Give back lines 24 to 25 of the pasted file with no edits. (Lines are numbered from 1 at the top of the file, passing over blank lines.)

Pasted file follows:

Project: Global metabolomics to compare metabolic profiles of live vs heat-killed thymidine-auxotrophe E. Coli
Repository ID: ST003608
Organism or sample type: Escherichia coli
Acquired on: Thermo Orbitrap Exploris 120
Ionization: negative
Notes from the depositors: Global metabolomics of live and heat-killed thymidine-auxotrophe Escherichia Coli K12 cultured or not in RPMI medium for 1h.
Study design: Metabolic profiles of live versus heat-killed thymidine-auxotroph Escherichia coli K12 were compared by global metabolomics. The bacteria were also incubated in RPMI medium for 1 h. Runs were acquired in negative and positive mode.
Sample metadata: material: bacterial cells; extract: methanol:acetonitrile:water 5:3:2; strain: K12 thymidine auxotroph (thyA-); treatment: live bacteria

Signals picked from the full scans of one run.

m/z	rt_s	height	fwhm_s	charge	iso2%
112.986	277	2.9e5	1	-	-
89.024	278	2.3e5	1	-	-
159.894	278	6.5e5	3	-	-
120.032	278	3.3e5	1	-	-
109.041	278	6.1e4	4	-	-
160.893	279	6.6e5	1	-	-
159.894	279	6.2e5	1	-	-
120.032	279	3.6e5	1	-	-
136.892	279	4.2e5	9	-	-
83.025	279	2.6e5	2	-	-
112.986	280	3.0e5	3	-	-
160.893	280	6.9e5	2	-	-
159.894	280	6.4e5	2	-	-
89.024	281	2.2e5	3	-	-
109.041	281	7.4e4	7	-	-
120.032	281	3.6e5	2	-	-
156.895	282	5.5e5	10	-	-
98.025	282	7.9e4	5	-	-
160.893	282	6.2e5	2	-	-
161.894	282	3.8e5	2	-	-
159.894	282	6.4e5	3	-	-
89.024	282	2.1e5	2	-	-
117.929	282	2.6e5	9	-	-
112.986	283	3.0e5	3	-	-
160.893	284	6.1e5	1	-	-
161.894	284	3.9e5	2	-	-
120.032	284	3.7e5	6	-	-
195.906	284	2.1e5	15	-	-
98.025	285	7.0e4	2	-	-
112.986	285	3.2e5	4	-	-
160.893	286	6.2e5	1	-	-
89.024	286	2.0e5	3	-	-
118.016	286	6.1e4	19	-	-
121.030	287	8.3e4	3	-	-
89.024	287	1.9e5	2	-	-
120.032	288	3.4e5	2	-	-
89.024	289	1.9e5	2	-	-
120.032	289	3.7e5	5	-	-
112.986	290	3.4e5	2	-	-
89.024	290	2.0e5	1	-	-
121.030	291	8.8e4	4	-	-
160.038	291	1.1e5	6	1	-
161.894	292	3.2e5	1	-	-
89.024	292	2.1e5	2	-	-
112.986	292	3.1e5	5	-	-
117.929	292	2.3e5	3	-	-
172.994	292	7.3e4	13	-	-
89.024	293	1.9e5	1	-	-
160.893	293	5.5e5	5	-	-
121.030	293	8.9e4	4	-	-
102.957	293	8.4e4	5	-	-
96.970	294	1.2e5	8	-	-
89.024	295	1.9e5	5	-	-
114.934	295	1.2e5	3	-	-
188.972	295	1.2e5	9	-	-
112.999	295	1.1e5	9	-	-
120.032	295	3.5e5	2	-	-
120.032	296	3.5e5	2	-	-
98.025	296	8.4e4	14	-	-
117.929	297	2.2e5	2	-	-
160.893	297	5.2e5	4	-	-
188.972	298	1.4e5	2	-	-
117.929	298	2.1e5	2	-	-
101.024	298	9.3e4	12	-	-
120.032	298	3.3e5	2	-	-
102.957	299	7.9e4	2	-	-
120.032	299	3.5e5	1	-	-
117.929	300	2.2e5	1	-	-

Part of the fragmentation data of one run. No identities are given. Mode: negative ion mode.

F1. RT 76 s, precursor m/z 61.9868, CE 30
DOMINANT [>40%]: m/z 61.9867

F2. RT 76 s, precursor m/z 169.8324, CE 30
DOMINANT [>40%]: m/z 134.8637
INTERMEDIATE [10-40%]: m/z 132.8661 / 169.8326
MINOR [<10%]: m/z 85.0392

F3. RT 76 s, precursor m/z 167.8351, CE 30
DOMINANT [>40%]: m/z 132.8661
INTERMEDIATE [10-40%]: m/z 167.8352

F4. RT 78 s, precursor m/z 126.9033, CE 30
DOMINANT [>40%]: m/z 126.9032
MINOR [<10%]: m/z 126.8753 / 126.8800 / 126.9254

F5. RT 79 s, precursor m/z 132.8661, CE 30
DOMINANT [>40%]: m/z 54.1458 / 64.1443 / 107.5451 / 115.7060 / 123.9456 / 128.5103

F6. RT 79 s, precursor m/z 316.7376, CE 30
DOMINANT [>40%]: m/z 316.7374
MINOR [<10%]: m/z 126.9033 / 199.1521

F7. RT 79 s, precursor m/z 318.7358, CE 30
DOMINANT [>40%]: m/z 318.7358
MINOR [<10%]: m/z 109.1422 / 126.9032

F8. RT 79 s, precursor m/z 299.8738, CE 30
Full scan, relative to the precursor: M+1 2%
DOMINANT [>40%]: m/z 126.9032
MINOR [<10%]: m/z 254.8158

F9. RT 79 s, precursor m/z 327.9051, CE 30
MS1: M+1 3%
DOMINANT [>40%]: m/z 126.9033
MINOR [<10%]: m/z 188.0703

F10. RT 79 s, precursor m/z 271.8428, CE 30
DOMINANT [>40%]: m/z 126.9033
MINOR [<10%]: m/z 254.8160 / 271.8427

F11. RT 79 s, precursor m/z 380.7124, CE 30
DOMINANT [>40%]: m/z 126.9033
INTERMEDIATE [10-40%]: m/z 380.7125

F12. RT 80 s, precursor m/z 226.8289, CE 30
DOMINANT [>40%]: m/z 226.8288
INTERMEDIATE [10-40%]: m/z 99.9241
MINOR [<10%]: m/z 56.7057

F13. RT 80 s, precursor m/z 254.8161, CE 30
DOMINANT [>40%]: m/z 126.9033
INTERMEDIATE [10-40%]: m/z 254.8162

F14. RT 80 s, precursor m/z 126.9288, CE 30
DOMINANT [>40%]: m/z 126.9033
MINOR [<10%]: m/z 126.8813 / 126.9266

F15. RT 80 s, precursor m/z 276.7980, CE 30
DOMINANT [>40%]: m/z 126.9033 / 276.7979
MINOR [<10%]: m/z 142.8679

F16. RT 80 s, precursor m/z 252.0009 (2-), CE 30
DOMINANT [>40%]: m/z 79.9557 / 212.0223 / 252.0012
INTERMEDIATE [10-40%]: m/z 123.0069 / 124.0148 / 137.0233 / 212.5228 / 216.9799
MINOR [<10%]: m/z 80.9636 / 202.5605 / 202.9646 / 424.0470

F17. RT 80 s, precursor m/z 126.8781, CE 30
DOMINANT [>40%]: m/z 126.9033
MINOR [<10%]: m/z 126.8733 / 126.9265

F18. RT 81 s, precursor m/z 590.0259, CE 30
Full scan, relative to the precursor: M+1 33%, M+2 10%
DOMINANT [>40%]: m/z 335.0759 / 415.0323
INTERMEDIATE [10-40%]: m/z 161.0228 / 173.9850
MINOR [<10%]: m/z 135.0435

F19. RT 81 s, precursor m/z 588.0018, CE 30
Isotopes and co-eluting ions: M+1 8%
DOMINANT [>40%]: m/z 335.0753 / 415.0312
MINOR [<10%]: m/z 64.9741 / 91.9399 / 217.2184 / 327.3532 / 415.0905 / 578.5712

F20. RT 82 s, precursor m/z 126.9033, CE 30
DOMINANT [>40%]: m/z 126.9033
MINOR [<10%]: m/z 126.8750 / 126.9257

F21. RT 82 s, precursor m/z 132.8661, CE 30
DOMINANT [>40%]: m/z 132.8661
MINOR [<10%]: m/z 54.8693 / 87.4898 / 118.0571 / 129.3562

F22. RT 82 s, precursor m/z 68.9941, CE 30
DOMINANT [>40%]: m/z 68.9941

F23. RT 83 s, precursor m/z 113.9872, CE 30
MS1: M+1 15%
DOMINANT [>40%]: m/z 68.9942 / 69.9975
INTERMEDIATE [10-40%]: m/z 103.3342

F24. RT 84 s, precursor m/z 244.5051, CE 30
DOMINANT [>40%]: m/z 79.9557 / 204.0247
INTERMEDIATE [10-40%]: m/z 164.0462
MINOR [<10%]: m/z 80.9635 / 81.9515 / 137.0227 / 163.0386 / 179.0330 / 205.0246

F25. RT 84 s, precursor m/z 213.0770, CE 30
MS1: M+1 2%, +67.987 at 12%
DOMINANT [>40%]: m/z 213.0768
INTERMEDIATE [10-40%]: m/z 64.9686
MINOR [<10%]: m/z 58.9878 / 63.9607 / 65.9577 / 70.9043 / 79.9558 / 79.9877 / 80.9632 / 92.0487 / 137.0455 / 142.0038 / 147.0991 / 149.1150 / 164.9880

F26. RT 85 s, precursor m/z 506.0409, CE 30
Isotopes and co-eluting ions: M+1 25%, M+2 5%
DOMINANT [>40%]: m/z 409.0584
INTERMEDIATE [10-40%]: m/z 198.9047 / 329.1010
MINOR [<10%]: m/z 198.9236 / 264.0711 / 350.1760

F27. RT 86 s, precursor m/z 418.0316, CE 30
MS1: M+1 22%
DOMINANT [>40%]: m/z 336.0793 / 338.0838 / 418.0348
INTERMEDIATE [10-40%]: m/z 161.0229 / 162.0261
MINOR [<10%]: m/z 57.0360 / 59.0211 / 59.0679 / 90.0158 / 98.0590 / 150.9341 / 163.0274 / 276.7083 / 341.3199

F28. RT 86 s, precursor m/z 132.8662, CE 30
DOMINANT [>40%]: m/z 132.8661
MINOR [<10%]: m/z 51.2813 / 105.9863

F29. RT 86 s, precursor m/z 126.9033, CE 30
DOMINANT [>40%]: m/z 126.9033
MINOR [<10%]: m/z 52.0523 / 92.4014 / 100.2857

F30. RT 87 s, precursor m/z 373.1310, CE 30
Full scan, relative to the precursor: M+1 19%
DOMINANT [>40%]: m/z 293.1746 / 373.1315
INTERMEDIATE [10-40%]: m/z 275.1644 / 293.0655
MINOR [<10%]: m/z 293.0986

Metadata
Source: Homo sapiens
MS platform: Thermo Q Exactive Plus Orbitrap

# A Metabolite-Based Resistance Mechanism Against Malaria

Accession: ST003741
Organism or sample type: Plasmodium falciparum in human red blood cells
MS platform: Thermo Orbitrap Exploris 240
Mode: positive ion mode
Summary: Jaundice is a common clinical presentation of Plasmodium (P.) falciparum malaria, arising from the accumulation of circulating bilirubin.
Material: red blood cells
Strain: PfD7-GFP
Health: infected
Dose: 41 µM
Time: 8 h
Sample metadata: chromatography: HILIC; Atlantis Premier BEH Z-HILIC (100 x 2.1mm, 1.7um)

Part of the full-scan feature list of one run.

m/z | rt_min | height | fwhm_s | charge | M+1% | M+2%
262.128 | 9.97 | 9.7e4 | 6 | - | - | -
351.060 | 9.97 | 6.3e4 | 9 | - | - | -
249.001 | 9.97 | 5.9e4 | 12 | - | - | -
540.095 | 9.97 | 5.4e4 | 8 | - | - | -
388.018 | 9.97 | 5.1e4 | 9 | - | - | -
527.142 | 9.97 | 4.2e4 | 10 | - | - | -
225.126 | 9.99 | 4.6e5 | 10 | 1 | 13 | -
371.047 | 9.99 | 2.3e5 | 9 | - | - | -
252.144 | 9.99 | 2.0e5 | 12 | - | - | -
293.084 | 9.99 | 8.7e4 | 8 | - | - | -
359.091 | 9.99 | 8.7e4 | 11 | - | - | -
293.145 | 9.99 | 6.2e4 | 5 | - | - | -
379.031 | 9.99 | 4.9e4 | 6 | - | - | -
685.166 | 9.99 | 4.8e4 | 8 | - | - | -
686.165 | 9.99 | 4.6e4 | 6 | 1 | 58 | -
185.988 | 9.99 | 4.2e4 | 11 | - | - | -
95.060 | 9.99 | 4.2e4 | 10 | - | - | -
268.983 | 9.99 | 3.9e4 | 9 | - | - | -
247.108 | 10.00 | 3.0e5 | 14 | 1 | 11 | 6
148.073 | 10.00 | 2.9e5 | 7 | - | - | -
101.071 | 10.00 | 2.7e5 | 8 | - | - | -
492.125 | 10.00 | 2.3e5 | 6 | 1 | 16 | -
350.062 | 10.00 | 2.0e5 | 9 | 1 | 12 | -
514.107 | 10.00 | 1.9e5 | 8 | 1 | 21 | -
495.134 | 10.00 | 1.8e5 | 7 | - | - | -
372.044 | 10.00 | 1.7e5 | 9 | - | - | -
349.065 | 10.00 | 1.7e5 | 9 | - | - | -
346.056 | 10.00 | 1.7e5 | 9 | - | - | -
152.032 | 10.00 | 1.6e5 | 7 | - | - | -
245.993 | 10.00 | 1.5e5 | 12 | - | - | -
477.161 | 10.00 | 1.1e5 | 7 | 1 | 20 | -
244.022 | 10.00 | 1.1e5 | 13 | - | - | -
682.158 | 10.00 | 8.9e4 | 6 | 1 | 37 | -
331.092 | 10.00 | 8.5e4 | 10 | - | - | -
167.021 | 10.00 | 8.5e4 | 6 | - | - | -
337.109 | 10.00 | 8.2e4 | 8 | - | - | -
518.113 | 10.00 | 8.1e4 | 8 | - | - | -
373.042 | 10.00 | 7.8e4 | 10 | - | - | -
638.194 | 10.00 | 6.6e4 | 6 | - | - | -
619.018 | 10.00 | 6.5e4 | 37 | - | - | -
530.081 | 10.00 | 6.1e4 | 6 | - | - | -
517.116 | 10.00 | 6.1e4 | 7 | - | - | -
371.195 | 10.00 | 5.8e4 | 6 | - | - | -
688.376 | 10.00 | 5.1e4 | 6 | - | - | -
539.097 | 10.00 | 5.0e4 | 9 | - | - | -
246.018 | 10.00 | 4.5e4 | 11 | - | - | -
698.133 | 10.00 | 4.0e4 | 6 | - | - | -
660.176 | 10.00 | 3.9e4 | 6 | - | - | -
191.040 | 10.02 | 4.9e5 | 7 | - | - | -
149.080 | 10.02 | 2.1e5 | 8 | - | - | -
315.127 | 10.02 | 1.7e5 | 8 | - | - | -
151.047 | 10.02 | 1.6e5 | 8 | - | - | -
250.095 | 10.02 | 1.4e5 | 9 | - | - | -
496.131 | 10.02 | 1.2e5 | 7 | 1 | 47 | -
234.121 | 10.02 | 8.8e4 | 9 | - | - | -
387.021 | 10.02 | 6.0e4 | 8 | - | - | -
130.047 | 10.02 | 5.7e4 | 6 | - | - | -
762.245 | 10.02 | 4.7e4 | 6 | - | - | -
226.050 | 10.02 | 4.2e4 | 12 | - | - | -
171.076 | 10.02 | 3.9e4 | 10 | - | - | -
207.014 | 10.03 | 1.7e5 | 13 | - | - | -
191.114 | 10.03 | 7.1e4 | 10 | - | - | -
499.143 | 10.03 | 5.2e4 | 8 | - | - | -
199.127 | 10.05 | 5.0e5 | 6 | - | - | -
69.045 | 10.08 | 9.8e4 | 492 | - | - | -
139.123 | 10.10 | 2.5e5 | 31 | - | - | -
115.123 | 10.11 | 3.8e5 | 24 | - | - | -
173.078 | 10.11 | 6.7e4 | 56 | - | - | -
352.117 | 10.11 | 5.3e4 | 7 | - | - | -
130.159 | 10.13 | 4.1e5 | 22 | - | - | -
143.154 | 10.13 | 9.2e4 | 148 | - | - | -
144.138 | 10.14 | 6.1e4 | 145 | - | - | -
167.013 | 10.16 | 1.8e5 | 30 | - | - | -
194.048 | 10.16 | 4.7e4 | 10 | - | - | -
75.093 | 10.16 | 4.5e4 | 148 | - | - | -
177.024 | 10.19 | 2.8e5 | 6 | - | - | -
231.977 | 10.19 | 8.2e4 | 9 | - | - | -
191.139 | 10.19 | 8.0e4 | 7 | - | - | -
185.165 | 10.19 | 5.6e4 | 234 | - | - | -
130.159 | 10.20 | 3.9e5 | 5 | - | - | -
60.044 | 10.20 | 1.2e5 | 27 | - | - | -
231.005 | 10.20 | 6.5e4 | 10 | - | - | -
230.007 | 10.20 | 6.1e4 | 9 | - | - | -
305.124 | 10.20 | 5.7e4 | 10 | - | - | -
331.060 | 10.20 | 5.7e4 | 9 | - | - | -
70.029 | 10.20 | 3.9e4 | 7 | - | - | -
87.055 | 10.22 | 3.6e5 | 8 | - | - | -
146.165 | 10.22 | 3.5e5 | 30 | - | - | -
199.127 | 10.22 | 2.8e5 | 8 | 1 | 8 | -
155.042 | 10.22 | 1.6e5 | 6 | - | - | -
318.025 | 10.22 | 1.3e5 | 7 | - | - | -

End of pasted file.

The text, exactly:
89.024	281	2.2e5	3	-	-
109.041	281	7.4e4	7	-	-